Keep only those things that speak to the heart, and discard items that no longer spark joy. Thank them for their service — then let them go.

                                                                ~Marie Kondo

We’re doing some painting and drywall repairs in our upstairs bedrooms, including a couple of closets. Of course, that required the shuffling of furniture and the emptying of the closets. It’s a 150-year-old house we’ve lived in for over forty years. The upstairs is cramped in several spots and we wanted to minimize moving anything big down the stairs. We managed to shift the furniture from room-to-room ahead of the work somewhat successfully, but had to haul lots of stuff from the closets down to where it could be staged. As a result, we had to triage our stuff — what to keep, what to store and what to use.

The huge stack of framed paintings, photographs and artwork ensconced in our walk-in closet was the first to be assessed. Original paintings by Merrilyn’s dad and my great aunt Eula, the botanist, have both artistic and emotional value, as does most of Merrilyn’s and our son’s art. I have lots of framed photographs that have meaning to me. With a number of bookcases to house our many books, our wall space is limited and we really cannot hang every great piece of art that we have, so storage it is. Down to the basement!

What had previously been our son’s bedroom before he moved out was a convenient place to keep all the kid and teenage memorabilia. He was mostly disinterested in what he’d left, but there’s no way we can get rid of the Legos, Brio train set, Z-bots and boxes of other really great toys and puzzles. The box containing a deer skull replete with jaw bones was a surprise, but you never really know when one might come in handy. Harder to assess was the cache of 3-1/2” and 7” computer discs. I was able to go through the CD’s and VCR tapes to salvage any of interest before shipping them off to Goodwill. There were quite a few games (many of which I kept) and a bunch of martial arts cartoons and movies (which I didn’t).

It was surprising to reflect that as retired people, we don’t really dress up that much. All those work clothes are relatively untouched over the last little while. (Although it’s the same with some of the athletic gear and hunting and fishing equipment that’s all safely tucked away in the cellar and can be left alone for now.) A major clothes realignment is due, but will be postponed for now and put back into the closets.

The several bookshelves impacted are a bit of a problem. Luckily, we’re not having to deal with the LP record shelves, or the major book collections. Anyway, books can stack up almost anywhere and stay mostly out of the way. It’s harder to deal with office-related goods like reams of paper, letterhead, envelopes, markers and binders, professional work, and all that stuff from your desk — when you had an office.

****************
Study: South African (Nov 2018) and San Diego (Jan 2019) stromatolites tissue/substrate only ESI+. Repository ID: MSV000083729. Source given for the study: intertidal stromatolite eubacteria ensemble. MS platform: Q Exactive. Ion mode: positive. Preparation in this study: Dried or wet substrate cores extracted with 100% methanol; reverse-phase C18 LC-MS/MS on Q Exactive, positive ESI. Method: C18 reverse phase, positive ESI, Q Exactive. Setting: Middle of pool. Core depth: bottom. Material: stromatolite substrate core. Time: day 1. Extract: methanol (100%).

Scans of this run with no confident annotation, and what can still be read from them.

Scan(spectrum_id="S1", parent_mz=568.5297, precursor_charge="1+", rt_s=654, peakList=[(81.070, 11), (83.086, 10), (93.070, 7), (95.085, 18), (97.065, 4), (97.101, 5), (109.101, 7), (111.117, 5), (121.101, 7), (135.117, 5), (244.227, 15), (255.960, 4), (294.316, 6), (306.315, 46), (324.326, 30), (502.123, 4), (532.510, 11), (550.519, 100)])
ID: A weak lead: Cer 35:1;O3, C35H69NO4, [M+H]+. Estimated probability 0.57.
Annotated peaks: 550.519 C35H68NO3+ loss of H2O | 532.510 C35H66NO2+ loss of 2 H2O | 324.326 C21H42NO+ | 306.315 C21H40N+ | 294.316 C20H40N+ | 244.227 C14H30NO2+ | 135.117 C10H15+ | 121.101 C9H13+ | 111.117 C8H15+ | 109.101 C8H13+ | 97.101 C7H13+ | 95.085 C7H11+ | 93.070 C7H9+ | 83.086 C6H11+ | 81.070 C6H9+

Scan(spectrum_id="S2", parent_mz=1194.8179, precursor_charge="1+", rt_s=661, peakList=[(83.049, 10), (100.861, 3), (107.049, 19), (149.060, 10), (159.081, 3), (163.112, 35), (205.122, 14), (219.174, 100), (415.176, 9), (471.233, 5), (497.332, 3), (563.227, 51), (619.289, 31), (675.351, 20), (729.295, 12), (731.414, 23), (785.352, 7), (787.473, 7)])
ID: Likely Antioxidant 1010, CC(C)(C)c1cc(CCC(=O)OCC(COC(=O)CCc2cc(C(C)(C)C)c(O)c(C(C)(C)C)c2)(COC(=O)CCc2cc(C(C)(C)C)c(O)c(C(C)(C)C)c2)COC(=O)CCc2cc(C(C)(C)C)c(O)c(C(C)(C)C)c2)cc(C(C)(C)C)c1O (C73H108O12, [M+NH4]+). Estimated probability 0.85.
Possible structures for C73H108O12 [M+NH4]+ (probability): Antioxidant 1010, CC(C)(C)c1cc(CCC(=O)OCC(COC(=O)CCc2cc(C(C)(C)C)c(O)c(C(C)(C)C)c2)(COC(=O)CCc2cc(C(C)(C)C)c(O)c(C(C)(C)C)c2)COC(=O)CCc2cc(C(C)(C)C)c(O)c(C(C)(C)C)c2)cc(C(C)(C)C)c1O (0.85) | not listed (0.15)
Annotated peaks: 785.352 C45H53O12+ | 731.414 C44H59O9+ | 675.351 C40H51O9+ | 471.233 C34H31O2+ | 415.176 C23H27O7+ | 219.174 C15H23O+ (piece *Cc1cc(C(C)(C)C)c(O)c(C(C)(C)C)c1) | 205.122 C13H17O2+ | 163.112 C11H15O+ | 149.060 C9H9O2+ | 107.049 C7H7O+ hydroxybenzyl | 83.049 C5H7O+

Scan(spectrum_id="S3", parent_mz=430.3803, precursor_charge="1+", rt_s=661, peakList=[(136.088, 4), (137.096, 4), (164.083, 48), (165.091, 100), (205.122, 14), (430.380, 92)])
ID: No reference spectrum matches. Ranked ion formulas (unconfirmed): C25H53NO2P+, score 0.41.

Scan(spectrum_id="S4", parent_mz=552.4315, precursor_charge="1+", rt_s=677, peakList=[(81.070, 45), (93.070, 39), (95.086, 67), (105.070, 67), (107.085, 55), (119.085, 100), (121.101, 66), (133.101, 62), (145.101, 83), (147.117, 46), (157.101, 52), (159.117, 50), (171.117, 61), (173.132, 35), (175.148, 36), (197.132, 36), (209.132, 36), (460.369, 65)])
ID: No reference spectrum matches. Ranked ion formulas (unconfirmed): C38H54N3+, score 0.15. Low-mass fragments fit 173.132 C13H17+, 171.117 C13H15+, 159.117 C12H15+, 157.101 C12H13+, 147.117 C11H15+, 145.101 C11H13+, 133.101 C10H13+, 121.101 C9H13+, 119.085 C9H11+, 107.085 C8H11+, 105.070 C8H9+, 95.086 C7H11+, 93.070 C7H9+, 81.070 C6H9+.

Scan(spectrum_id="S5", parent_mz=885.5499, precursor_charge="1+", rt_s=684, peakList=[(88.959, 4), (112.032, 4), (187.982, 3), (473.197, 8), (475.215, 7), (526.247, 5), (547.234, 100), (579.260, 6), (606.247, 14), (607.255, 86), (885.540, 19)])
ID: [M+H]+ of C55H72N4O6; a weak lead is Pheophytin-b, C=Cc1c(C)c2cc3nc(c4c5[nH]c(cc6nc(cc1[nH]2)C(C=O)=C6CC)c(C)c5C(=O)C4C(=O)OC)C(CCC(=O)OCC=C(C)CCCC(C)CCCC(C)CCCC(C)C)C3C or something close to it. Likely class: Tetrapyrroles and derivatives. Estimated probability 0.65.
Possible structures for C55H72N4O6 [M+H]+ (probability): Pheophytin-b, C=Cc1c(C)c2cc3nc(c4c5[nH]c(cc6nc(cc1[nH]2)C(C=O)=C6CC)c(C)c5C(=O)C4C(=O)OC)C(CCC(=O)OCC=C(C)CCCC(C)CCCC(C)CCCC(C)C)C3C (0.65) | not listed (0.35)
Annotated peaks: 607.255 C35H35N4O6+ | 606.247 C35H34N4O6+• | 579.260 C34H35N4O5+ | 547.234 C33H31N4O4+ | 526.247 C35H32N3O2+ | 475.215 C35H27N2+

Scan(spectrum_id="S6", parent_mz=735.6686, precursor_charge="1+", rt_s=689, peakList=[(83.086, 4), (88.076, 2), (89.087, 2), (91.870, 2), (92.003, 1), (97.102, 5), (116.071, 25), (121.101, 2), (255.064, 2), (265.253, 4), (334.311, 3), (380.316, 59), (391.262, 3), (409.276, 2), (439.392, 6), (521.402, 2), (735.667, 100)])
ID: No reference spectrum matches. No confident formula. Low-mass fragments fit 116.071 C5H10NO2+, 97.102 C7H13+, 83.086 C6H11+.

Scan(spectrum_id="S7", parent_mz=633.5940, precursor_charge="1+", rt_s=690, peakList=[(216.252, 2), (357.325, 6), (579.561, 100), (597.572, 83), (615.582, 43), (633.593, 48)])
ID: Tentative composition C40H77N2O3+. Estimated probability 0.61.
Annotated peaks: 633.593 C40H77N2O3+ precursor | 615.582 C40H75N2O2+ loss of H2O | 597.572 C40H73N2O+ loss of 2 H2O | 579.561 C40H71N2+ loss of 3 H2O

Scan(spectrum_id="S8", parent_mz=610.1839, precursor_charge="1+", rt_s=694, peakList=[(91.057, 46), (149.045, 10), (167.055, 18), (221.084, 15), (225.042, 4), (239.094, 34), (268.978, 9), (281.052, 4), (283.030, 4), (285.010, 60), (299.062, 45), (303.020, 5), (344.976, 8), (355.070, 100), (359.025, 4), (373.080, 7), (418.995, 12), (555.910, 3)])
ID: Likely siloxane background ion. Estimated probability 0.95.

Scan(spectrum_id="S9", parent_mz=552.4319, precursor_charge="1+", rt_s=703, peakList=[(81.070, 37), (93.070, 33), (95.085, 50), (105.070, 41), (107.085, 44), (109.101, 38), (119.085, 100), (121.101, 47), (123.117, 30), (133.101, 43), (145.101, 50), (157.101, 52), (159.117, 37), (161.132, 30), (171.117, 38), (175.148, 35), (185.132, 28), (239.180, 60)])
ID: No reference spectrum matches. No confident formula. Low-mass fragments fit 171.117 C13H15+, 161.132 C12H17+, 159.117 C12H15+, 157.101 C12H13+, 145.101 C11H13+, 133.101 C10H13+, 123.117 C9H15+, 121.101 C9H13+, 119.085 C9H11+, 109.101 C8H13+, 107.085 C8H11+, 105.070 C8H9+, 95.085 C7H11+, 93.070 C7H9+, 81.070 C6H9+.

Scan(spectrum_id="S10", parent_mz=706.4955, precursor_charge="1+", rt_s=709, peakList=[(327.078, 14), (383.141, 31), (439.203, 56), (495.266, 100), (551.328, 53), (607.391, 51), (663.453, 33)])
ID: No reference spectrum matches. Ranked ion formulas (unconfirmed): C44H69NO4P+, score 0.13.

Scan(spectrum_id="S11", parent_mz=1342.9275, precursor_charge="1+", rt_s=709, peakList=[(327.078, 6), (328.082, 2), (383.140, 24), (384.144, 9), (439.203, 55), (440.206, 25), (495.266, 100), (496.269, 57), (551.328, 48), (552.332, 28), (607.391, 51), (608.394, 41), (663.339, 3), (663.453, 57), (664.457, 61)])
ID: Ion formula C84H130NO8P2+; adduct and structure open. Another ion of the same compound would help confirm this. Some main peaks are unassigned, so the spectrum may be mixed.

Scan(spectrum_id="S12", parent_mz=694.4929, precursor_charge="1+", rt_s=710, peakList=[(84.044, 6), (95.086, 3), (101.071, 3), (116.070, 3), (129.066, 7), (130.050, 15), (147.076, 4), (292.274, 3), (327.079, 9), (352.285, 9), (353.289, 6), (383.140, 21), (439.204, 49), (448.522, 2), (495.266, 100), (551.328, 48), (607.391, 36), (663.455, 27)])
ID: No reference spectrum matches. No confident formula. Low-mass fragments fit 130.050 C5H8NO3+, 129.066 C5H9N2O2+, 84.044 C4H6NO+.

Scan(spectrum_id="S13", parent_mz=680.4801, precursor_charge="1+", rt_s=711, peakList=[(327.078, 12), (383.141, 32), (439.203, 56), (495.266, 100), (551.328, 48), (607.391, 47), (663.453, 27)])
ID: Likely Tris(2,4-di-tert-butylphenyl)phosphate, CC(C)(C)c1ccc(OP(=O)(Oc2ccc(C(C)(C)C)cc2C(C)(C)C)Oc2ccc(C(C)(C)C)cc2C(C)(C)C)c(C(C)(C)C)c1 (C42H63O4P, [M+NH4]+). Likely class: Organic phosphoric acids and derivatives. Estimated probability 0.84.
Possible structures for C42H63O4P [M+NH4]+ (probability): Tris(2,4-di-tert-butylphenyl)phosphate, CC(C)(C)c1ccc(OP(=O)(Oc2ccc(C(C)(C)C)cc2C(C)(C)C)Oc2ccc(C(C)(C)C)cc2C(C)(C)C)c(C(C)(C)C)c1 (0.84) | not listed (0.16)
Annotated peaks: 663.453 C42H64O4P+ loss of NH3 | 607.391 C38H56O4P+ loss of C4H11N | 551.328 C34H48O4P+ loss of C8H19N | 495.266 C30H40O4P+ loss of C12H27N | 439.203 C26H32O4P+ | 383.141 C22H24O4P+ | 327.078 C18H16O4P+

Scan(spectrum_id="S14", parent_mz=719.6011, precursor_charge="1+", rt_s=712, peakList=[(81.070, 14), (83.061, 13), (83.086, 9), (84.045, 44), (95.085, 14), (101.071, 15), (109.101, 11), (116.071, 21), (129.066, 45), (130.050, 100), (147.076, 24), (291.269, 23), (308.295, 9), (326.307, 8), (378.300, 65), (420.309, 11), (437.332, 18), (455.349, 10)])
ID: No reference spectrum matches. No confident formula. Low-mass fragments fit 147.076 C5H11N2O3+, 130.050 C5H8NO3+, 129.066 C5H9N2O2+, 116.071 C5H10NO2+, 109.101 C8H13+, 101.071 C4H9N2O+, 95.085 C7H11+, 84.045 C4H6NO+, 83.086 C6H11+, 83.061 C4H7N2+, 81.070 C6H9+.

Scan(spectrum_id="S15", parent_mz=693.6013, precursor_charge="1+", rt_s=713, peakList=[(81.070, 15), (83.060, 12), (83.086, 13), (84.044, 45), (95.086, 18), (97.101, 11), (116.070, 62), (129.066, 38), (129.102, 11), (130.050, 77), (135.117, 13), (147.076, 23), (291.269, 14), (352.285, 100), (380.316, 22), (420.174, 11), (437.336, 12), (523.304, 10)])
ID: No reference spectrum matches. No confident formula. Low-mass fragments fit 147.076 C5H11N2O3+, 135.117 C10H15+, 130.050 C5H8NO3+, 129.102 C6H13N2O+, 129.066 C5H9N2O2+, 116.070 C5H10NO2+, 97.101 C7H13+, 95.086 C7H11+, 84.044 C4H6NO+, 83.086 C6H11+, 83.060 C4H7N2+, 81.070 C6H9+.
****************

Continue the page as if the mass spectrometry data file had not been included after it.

Even now, we each have a place where we can just keep stuff — paperweights, memorabilia, notepads, etc. As George Carlin notes, “Actually, this is just a place for my stuff, ya know? That’s all; a little place for my stuff. That’s all I want, that’s all you need in life, is a little place for your stuff, ya know?” 

So, we’re doing lots of ‘speaking’ with our stuff to see if it brings us joy. Much of it is surprisingly jolly, and needs a place to stay, and frankly, I’m getting pretty tired of hauling stuff up and down the stairs. Even the Goodwill piles have to be carried off and piled into the back of the car for delivery later.

But the process has been interesting. The value of some of the stuff is readily apparent, but it can take a while to go through it all. Much of it sparks memories, or even wonder (“I wonder where that came from?” “I wonder what that is?” “Why the hell do we have that?”). Photos of long-gone pets touch our hearts, pictures of friends and relatives remind us of other times and places, and of other people and relatives long ignored. Stories come back to remind us of past lives and need to be shared again.

It can be a long and heart-wrenching process, and, physically demanding. It’s work, hard both physically and mentally. We’re taking breaks when needed, both to rest and to settle our minds. It may only be things, but it’s our stuff.

“That’s all you need in life, a little place for your stuff. That’s all your house is — a place to keep your stuff. If you didn’t have so much stuff, you wouldn’t need a house. You could just walk around all the time. A house is just a pile of stuff with a cover on it.”

                                                ~ George Carlin

Additional information:

Marie Kondo, Konmarie,

George Carlin, “A Place for my Stuff”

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